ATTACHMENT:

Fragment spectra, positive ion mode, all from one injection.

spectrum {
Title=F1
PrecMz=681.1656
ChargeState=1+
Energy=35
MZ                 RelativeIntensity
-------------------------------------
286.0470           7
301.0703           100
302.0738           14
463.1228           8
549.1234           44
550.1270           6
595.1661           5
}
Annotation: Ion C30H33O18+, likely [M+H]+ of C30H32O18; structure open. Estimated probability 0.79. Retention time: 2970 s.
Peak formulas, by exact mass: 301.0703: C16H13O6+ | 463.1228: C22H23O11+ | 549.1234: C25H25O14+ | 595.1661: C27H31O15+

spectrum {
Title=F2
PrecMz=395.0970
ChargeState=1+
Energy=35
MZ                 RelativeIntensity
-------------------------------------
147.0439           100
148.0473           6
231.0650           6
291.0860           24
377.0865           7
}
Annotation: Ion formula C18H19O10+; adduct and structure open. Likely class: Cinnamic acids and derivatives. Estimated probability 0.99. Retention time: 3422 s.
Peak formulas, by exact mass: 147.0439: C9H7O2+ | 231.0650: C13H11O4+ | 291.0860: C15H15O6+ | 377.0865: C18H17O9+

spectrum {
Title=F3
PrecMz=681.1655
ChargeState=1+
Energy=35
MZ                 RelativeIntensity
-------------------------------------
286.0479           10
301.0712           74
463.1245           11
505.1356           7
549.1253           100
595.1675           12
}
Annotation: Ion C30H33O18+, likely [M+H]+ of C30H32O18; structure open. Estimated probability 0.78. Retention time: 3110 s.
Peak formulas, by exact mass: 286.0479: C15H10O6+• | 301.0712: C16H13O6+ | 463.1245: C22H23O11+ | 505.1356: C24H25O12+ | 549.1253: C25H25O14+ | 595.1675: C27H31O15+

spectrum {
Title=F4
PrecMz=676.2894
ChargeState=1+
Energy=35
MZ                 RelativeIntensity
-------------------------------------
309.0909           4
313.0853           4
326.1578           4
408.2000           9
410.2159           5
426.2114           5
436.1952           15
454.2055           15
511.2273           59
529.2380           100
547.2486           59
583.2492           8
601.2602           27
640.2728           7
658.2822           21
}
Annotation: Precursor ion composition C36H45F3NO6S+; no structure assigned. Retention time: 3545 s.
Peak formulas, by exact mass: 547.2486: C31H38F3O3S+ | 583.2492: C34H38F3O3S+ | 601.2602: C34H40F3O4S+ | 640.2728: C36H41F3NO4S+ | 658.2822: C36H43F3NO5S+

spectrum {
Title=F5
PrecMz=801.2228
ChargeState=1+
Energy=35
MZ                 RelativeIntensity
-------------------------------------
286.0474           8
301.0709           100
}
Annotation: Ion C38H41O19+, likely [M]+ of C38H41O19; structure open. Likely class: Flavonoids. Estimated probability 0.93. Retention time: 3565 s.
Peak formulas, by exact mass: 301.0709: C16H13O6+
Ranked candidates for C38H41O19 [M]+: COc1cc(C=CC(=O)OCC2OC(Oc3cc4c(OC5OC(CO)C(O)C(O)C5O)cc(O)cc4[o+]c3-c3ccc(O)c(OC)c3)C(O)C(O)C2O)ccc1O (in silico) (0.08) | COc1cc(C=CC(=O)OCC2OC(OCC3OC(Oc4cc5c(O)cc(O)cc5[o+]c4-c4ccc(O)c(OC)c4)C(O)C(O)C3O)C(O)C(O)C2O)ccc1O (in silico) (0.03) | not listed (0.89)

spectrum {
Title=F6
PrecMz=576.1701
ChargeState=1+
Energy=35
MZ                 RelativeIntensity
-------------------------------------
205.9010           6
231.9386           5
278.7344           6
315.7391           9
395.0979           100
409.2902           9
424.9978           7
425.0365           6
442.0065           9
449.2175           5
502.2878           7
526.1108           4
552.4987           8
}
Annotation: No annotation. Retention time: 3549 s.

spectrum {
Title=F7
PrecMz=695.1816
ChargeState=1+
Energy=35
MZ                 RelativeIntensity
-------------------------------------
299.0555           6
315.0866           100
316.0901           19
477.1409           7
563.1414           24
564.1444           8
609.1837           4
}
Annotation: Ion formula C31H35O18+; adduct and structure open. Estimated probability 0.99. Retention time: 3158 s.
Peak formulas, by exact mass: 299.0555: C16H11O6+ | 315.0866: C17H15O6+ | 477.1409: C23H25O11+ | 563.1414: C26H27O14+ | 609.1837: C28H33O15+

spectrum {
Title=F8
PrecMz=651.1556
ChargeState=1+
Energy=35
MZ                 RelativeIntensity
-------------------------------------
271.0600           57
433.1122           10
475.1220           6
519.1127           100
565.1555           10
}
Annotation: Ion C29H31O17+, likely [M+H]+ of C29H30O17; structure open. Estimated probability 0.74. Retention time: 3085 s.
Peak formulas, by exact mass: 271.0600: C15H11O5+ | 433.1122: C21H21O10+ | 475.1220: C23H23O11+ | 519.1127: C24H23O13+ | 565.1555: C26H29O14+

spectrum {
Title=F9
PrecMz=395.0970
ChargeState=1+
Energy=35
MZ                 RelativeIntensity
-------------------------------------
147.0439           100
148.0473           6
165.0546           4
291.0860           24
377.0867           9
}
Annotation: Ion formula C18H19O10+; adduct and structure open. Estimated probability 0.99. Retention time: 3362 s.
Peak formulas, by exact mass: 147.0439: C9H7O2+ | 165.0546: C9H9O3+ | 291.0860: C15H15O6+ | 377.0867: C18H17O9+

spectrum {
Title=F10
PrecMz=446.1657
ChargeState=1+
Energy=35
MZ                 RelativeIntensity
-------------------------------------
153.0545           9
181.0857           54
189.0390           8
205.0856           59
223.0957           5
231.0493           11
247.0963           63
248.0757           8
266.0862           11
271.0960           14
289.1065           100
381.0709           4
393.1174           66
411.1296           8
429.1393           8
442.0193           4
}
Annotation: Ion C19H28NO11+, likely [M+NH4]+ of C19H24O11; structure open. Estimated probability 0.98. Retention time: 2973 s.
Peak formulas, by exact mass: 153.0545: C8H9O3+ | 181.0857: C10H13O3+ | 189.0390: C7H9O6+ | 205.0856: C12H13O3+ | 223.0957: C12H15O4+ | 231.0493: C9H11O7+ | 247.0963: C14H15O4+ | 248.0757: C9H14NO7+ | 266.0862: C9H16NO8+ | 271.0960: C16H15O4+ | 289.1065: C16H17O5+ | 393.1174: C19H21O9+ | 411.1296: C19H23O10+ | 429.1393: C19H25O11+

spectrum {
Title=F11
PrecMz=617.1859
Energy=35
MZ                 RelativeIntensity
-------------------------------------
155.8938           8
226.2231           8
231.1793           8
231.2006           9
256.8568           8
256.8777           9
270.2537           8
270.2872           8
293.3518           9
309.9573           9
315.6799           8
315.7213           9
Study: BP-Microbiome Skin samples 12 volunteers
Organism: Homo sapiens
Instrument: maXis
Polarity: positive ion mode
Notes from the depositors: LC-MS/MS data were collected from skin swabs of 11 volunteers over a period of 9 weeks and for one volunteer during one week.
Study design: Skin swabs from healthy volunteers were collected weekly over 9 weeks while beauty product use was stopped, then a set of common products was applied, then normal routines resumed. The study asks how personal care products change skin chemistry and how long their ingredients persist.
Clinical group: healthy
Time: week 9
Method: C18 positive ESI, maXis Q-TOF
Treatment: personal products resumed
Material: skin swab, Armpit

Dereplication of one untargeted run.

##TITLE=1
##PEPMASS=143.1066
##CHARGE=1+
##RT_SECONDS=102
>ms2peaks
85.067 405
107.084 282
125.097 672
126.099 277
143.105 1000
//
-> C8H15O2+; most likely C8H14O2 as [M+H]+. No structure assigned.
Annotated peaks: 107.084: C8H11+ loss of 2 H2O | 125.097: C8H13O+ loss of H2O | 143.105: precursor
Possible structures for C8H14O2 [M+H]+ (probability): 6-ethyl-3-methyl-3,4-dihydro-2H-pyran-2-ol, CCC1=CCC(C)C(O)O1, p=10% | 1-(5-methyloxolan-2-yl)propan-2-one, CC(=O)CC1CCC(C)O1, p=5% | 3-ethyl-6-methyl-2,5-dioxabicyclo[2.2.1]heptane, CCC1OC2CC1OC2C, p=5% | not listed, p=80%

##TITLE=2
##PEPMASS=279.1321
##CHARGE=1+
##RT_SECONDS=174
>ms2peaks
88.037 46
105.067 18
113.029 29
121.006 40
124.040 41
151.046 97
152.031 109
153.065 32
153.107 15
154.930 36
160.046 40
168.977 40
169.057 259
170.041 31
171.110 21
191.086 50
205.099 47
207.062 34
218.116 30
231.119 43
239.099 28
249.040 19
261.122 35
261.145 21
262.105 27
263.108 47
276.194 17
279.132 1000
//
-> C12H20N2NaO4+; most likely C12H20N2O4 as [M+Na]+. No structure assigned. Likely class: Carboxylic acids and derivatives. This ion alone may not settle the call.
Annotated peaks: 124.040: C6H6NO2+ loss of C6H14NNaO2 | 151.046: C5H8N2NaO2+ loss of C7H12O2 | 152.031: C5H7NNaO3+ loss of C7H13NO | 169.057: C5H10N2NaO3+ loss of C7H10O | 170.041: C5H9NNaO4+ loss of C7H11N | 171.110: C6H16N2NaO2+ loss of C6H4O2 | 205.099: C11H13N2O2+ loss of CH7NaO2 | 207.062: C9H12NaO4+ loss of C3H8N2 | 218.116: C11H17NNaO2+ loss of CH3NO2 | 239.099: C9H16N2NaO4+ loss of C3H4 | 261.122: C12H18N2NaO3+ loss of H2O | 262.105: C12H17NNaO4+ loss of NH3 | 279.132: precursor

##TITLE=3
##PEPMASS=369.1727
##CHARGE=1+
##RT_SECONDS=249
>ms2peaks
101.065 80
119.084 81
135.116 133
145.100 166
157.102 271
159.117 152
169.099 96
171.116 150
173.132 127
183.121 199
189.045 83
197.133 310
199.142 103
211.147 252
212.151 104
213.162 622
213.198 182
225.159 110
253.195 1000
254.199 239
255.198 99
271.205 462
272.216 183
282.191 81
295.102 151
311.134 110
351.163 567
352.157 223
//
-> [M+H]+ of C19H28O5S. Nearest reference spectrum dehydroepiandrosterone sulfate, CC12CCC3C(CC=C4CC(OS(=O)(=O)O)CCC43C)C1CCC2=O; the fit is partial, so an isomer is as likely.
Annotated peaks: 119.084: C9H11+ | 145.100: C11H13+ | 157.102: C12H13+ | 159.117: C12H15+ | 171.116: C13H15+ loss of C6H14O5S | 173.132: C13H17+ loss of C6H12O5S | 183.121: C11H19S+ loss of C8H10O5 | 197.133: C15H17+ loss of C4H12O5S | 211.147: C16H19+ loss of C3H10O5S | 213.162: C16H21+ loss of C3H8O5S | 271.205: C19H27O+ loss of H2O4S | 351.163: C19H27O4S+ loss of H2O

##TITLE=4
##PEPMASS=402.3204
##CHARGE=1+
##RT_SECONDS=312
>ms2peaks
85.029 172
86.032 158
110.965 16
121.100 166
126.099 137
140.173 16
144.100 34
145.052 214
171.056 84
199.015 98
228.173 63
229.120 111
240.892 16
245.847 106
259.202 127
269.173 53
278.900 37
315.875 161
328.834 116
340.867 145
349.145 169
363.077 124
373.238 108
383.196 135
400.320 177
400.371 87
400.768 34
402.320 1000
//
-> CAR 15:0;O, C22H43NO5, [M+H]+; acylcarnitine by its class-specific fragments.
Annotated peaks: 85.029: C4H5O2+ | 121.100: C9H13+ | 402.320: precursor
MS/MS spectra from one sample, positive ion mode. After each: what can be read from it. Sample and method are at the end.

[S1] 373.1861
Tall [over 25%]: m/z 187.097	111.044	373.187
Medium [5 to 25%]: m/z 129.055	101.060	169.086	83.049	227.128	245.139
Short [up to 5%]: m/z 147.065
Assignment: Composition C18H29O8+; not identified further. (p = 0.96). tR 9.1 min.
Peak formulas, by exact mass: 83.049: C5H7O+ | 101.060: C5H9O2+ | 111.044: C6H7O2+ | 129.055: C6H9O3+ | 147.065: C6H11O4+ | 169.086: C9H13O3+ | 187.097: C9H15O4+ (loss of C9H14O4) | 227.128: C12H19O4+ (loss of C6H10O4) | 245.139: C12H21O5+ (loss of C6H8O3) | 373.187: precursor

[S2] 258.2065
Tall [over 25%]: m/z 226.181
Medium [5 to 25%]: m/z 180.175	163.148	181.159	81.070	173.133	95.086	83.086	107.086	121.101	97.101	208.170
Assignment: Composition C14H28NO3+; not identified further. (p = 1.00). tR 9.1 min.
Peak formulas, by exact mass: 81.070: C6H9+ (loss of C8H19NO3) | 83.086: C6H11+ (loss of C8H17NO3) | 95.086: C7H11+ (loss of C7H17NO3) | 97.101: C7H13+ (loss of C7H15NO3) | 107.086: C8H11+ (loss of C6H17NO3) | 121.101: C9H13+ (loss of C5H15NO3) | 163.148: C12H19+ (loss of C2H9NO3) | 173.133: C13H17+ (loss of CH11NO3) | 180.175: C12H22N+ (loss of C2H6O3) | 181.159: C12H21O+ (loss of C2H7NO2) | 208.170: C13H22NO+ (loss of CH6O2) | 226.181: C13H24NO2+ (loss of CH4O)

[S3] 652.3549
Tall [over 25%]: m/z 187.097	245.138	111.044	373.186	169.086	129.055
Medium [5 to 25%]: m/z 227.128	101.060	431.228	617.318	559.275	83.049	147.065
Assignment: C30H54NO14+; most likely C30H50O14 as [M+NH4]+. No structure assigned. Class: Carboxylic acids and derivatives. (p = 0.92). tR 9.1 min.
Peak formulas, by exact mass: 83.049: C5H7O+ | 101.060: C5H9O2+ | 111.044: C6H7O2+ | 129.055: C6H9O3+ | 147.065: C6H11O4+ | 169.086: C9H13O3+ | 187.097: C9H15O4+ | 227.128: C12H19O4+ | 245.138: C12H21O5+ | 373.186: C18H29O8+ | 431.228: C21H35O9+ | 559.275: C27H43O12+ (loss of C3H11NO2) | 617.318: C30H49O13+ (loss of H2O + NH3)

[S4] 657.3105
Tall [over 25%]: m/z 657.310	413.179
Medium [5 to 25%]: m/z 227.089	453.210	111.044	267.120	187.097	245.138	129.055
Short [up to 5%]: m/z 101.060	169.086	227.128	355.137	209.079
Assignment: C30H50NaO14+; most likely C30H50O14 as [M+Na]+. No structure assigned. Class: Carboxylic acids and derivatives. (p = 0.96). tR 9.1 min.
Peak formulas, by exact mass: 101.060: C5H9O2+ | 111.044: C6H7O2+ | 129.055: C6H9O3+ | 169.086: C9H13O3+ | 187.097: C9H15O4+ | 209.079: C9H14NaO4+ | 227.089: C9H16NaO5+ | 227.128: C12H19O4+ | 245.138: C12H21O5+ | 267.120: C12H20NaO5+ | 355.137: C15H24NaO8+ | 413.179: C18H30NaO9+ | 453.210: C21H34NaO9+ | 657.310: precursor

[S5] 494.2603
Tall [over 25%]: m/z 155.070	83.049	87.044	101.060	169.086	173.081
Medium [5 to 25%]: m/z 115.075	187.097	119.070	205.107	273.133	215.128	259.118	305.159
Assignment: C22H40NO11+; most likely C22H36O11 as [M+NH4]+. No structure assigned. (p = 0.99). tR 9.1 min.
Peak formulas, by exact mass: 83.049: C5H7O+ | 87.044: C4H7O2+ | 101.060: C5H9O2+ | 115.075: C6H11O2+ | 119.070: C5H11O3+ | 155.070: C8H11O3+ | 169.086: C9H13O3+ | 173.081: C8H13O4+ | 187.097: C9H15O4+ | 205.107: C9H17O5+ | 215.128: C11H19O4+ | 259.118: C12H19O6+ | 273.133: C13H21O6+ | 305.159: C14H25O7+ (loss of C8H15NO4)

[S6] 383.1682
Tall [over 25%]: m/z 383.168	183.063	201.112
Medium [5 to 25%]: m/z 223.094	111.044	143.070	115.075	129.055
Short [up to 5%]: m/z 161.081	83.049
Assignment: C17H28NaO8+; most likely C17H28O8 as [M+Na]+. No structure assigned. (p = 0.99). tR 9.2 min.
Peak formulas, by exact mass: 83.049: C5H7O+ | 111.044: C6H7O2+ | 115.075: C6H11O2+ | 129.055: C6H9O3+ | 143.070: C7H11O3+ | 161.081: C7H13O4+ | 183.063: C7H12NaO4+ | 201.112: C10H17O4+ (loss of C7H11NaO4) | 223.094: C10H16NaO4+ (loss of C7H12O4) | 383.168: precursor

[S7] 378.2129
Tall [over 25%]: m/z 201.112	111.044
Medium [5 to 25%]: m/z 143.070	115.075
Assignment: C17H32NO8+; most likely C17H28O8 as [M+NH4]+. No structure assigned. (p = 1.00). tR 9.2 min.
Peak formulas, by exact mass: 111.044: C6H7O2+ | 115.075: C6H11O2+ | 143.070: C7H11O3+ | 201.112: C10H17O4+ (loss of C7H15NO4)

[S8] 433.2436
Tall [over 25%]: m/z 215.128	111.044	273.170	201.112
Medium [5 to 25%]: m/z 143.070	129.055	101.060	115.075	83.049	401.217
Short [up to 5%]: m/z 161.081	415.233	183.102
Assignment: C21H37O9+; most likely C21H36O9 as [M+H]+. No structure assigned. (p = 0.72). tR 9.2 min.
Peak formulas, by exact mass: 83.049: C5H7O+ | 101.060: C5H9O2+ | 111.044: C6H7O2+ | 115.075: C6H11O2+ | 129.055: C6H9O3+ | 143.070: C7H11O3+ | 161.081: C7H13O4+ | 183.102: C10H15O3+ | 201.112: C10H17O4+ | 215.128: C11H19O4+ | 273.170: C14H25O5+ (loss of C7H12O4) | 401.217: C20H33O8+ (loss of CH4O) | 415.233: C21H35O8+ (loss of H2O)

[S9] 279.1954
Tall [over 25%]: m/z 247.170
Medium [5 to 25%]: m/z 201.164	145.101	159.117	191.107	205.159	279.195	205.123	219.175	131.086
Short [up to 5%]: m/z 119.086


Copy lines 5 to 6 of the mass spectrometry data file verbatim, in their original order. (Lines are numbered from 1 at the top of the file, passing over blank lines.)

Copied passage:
ChargeState=1+
Energy=35